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Plus-sized Pinay models are 'fatbulous', 'fatshionable', and in demand 


Twins Danah and Stacy Gutierrez may be plus-sized, but their combined confidence can give garden variety fashion models a run for their money. These days, these two young models are very much in demand.
 
“We just wanted to show women that you can be fat but still be awesome,” said Danah in a “News to Go” video.
 
Likewise, fellow plus-sized model Rona Samson shows no trace of qualms about her body type. Though she doesn't fall into the skinny fashion model mold either, she once weighed 250 pounds after an accident that crushed her knee.
 

 
“I lost 100 pounds in 15 months. . .kung kaya ko, kaya mo din,” said a grinning Rona. She seemed comfortable in her own skin, even showing a little of it in her interview on “News to Go.” 
 
The long road to confidence
 
Before they became an awesome twosome, the Gutierrez sisters were besieged with problems with self-confidence and self-perception. Stacy, in particular, battled against both anorexia and bulimia some years back.
 
“Naging alarming na kasi,” she said. “Napansin ko na nalalagas na yung hair ko, tapos nagiging black na yung nails ko. Sobrang bumaba yung grades ko.”
 
At the time of her accident, Rona was living in the US and had no exercise, leading to her eating nonstop. 
 
“Kahit anong kain ko, big portions,” she said.
 
Life coach Ali Gui explained that these problems in self-image could impede social interactions with others and lead to depression.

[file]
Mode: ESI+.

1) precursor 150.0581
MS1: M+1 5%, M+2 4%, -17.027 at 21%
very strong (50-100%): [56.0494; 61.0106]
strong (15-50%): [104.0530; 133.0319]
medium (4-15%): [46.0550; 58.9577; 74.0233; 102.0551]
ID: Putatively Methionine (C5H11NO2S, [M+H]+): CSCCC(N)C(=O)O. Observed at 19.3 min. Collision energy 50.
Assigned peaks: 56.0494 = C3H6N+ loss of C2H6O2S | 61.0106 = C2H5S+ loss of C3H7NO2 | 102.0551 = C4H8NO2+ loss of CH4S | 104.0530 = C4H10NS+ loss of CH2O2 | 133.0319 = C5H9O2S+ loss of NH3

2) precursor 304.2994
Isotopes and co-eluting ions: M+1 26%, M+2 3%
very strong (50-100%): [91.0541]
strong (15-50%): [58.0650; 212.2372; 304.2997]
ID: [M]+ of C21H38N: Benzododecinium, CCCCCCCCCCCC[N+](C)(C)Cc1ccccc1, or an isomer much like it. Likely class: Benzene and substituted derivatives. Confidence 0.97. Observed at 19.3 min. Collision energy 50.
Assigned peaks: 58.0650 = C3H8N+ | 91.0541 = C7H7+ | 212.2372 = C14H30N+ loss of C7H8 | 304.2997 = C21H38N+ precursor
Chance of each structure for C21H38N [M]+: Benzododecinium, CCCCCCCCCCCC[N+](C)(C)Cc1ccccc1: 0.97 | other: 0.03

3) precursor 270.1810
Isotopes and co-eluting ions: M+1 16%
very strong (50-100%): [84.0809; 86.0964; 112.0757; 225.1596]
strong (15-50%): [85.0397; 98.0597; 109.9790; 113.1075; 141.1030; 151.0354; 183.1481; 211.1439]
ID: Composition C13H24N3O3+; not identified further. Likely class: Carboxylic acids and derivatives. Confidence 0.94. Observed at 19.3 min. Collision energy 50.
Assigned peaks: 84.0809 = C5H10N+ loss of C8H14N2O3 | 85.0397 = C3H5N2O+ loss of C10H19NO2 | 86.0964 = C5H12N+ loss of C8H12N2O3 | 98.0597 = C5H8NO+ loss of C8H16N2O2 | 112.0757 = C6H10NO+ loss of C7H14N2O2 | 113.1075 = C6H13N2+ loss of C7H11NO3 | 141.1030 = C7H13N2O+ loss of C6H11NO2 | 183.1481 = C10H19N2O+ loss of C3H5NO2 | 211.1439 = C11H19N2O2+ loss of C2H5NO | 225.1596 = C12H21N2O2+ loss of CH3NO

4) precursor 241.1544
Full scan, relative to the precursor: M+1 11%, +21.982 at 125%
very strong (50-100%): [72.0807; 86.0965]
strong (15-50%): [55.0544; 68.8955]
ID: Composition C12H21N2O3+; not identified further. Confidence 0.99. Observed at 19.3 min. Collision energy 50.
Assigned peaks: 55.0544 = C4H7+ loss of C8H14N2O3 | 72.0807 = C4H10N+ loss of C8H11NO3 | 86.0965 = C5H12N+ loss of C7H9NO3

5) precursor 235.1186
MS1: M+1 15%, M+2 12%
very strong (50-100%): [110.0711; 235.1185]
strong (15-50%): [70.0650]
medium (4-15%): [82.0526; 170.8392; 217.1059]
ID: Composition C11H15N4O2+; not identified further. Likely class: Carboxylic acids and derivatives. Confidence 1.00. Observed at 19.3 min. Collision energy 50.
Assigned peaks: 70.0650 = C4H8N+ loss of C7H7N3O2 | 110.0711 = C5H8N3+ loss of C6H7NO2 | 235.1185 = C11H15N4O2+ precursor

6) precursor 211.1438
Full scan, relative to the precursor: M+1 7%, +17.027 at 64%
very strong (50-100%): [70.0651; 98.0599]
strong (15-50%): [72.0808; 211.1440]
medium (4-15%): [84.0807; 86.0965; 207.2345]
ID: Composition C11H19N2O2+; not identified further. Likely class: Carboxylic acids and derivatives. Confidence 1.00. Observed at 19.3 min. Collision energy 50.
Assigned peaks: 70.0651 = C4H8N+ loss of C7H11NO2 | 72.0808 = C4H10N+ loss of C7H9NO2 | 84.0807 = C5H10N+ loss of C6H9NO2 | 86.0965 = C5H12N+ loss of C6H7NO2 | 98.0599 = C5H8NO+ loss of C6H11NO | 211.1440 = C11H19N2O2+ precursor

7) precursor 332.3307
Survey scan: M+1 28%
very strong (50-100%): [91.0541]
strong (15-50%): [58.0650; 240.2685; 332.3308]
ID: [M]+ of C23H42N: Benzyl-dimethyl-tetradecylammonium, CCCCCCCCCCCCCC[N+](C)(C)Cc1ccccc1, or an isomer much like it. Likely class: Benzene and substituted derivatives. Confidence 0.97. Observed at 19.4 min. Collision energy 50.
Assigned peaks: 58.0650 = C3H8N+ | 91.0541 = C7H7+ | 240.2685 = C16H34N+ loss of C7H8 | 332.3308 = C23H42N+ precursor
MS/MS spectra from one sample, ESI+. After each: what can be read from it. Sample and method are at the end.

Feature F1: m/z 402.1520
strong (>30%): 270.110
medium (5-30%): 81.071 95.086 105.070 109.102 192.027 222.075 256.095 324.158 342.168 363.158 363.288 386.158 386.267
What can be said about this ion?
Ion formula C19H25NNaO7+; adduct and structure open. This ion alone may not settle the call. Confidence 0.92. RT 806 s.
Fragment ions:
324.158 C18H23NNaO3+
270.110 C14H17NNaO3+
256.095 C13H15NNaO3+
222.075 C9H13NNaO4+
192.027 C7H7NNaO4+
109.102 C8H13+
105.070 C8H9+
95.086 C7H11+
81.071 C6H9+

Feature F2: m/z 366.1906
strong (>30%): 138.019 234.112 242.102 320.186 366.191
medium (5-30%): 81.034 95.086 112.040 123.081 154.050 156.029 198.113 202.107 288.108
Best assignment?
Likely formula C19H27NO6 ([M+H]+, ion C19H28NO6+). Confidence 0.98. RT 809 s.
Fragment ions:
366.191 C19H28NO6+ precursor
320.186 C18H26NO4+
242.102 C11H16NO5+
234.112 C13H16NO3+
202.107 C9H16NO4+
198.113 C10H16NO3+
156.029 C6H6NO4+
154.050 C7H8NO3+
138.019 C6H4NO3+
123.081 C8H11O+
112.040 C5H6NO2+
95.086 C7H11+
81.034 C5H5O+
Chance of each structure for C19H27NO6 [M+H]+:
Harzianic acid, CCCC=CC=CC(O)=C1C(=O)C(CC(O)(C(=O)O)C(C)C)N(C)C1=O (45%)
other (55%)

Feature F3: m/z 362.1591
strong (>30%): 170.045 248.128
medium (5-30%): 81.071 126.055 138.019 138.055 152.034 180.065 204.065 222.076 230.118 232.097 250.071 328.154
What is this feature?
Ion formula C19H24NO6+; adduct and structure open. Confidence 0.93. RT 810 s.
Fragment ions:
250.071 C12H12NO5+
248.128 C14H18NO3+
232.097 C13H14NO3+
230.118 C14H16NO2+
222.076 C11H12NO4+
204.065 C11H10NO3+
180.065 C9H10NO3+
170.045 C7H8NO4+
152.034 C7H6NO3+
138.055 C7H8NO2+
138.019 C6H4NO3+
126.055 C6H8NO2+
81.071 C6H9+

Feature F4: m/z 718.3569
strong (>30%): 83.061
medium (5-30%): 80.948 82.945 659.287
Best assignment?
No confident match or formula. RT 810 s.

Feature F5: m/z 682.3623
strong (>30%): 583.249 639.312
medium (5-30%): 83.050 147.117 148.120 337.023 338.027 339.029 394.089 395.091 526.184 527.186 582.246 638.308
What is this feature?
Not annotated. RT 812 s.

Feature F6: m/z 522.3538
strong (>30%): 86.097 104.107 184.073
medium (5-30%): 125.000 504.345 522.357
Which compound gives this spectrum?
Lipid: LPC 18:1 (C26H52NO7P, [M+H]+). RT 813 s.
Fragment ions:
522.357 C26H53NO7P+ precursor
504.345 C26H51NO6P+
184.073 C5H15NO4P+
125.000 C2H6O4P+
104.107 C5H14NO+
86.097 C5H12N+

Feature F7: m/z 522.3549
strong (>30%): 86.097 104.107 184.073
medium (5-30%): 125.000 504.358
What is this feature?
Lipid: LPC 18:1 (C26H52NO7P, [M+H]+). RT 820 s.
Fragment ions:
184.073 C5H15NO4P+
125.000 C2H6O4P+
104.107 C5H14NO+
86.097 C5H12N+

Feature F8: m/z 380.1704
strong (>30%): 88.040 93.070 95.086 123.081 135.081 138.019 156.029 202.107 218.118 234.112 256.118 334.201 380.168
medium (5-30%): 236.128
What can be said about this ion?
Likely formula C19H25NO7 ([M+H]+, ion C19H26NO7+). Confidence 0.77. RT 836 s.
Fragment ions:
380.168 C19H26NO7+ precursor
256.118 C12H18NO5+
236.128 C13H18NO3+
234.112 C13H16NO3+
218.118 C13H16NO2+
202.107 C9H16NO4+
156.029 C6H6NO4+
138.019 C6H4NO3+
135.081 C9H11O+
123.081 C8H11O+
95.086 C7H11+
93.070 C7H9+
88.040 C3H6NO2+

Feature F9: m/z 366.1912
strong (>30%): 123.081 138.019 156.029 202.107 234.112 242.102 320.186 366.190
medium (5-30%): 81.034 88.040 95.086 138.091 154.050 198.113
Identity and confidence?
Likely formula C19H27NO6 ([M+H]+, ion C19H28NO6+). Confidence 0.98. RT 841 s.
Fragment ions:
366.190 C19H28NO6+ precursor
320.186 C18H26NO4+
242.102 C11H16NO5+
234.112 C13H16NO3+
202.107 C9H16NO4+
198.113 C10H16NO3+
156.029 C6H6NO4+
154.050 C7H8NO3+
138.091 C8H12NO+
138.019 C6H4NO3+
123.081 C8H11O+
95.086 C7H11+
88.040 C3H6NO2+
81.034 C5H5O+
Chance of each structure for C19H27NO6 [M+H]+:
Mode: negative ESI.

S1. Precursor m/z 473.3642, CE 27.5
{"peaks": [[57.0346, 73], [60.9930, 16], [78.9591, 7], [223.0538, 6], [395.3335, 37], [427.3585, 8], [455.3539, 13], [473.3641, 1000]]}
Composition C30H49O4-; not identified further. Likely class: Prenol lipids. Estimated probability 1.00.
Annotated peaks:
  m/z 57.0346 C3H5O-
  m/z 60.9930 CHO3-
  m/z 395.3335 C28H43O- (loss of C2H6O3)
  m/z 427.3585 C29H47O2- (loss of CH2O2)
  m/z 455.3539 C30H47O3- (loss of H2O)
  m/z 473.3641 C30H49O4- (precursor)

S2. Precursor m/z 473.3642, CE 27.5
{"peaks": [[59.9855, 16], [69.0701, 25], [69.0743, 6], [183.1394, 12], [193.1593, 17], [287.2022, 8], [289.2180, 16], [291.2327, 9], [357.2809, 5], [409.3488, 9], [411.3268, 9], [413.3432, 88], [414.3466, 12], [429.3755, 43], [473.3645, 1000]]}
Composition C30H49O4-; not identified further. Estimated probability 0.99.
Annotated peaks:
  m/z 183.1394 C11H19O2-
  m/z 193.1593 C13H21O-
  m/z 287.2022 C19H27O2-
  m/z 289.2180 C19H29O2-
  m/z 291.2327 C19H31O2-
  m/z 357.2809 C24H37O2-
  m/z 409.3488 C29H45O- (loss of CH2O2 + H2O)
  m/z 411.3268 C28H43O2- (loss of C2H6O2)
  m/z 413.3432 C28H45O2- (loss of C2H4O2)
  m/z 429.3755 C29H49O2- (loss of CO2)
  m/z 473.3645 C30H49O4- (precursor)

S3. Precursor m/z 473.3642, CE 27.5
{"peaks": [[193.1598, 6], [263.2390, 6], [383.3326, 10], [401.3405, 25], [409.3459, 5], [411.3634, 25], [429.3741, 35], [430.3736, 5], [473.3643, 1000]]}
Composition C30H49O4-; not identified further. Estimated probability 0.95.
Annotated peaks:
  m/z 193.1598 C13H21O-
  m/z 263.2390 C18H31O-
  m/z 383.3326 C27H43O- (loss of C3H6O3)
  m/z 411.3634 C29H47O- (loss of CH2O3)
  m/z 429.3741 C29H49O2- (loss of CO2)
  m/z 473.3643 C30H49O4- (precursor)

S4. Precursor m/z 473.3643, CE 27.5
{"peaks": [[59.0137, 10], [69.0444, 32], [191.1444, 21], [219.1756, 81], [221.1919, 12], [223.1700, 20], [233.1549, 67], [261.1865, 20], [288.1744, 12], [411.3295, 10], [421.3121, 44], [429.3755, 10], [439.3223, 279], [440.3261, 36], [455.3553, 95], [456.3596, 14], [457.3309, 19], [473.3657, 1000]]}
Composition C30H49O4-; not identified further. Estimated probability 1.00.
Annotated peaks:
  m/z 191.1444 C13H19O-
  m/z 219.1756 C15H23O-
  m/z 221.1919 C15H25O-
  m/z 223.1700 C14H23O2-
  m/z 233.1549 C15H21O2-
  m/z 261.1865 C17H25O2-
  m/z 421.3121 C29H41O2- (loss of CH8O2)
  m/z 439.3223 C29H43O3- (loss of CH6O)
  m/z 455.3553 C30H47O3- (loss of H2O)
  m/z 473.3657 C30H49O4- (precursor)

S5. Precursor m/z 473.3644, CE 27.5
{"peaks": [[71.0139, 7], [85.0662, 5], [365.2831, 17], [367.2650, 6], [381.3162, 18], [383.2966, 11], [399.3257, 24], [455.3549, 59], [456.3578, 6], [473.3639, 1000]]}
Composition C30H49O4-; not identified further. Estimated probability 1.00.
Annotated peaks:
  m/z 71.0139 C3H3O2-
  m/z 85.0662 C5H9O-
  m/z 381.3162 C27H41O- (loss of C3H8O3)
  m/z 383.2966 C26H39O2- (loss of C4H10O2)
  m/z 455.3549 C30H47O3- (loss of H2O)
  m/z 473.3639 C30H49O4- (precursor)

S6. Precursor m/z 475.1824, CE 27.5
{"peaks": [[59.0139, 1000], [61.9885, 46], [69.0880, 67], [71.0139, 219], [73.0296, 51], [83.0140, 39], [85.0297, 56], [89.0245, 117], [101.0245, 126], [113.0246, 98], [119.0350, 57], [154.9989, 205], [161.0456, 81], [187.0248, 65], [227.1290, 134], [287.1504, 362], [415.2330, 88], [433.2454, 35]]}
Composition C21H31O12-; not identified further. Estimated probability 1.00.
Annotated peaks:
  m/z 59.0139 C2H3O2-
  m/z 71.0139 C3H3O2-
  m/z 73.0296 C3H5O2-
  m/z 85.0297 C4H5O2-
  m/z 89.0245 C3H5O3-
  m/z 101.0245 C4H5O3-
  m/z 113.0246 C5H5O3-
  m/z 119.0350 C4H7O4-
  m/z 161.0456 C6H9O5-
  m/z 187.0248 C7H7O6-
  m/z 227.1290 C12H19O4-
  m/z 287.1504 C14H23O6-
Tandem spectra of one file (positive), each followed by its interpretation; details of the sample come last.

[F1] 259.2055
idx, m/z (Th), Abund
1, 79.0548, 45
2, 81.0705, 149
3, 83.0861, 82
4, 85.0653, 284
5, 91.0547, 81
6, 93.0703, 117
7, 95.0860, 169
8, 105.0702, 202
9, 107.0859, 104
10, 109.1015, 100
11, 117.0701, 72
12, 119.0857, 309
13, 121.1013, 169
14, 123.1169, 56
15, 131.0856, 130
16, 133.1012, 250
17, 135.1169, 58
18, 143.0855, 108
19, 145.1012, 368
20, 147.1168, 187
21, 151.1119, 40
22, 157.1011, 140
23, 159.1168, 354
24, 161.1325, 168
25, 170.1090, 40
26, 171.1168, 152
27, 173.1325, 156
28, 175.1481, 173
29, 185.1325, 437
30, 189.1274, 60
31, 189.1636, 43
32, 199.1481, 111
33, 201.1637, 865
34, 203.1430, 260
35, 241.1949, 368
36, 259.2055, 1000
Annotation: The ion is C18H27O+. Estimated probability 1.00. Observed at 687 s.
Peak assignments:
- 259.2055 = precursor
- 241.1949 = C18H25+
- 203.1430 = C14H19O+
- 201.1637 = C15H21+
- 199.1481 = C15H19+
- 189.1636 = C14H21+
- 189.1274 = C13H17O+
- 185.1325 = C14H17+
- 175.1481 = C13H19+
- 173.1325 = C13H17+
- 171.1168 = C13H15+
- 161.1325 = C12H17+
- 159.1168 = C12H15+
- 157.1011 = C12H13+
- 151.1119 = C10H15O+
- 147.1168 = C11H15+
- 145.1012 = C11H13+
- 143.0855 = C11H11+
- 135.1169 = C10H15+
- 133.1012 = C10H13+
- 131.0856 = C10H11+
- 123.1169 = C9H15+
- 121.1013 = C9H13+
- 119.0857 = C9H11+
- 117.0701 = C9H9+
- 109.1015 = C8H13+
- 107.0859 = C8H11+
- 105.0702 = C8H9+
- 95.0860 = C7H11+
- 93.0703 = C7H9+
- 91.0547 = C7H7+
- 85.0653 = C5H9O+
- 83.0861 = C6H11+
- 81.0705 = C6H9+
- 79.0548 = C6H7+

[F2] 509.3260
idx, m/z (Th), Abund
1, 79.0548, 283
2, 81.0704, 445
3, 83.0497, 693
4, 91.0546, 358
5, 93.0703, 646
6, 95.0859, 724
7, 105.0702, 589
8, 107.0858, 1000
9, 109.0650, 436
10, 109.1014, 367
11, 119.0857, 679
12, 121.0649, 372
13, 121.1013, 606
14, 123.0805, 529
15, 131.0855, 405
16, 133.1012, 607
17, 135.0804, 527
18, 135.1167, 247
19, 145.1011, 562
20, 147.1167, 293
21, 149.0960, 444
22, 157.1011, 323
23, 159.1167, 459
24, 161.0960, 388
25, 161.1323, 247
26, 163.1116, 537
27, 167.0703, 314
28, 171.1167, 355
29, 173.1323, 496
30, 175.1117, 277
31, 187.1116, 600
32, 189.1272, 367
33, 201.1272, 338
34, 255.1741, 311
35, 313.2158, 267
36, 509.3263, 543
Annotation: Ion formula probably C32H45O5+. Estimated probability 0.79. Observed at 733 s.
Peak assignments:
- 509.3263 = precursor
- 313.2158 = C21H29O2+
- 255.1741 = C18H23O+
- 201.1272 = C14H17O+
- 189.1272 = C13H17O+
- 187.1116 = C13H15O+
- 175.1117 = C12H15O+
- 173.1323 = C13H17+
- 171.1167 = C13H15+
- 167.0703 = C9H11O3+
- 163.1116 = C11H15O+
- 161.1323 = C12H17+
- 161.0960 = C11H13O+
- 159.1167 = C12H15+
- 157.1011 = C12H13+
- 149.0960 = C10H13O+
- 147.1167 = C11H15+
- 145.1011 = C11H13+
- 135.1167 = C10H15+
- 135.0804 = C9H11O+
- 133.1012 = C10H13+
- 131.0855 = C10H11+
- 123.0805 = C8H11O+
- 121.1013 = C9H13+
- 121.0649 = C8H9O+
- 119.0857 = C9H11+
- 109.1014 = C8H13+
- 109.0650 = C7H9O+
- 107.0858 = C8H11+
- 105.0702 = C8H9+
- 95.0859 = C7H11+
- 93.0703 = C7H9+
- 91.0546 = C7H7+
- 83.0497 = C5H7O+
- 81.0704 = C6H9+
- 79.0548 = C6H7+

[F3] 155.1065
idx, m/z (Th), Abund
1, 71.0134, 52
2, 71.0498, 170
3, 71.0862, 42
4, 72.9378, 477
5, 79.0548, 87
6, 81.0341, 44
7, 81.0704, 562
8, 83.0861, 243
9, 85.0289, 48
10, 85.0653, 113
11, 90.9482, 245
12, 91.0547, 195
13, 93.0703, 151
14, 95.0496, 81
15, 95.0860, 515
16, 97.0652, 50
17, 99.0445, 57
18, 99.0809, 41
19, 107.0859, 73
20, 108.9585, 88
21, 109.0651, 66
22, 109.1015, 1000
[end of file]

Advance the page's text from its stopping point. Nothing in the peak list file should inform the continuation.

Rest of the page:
“It's the mind game—how you talk to yourself,” said Gui, then added, “Alam mo, napaka-ideal na maging payat, 'di ba? It's ideal kasi nakikita natin sa magazines. Ang realidad is. . .different people have different body structures.”
 
It isn't just about body structures; location and prevailing cultural norms have something to do with it as well.
 
For instance, in other cultures elsewhere in the world—among which number Mauritania, Nauru, and Tahiti—fat is what's considered sexy.
 
In certain periods of history, such as the Greek and Roman eras, curvy and plump were also the height of attractiveness—just take a look at the statues of their goddesses and noble women.

One famous, rather plump persona of that time was Cleopatra, the Queen of Egypt who managed to ensnare Julius Caesar and Marc Anthony, the two most powerful men of her time. Renaissance era women, who were voluptuous, were considered attractive. 
 
Drive forward and outward
 
With the help of their loving family and by writing in their blog The Plump Pinay, Danah and Stacy were able to inch toward self-acceptance. Now, with their “Fat Revolution” advocacy, they are helping others toward their own journey to confidence as well.
 
Danah said, “When you really love something, you take care of it, 'di ba? I mean, it's a basic principle.”
 
“You should be able to live your life the way you want it,” quipped Stacy. “Kasi, alam mo 'yon, it's a gift.”
 
Rona, meanwhile, was determined to walk crutch-less. Armed with a positive attitude and sterling determination, little by little, she changed up her diet and began an exercise routine. Those 15 months she spent losing 100 pounds were far from easy, however.
 
Rona shared, “You're your own cheerleader—talagang, 'kaya ko 'to, kaya ko 'to' kasi some people will say 'hmm, dalawang linggo lang 'yan.' Pero talagang ikaw eh—ikaw talaga yung magmo-motivate sa sarili mo na parang, 'kaya ko 'to.'”
 
“They have to challenge yung maling perception nila sa sarili nila,” said Gui. “Don't always look at your size. Aside from your size, you have other skills—kayang-kaya niyo.”
 
Remember, what is considered sexy now may not be sexy tomorrow. The important thing is to love and take care of yourself—not just because you want to become beautiful, but also to keep yourself at the peak of health and cultivate killer confidence. Sexiness comes from within.
 
Or as Rona put it, “[Sexiness], beauty, and confidence—it's not a size. If you feel like you're sexy, you're sexy!” – Vida Cruz/KDM, GMA News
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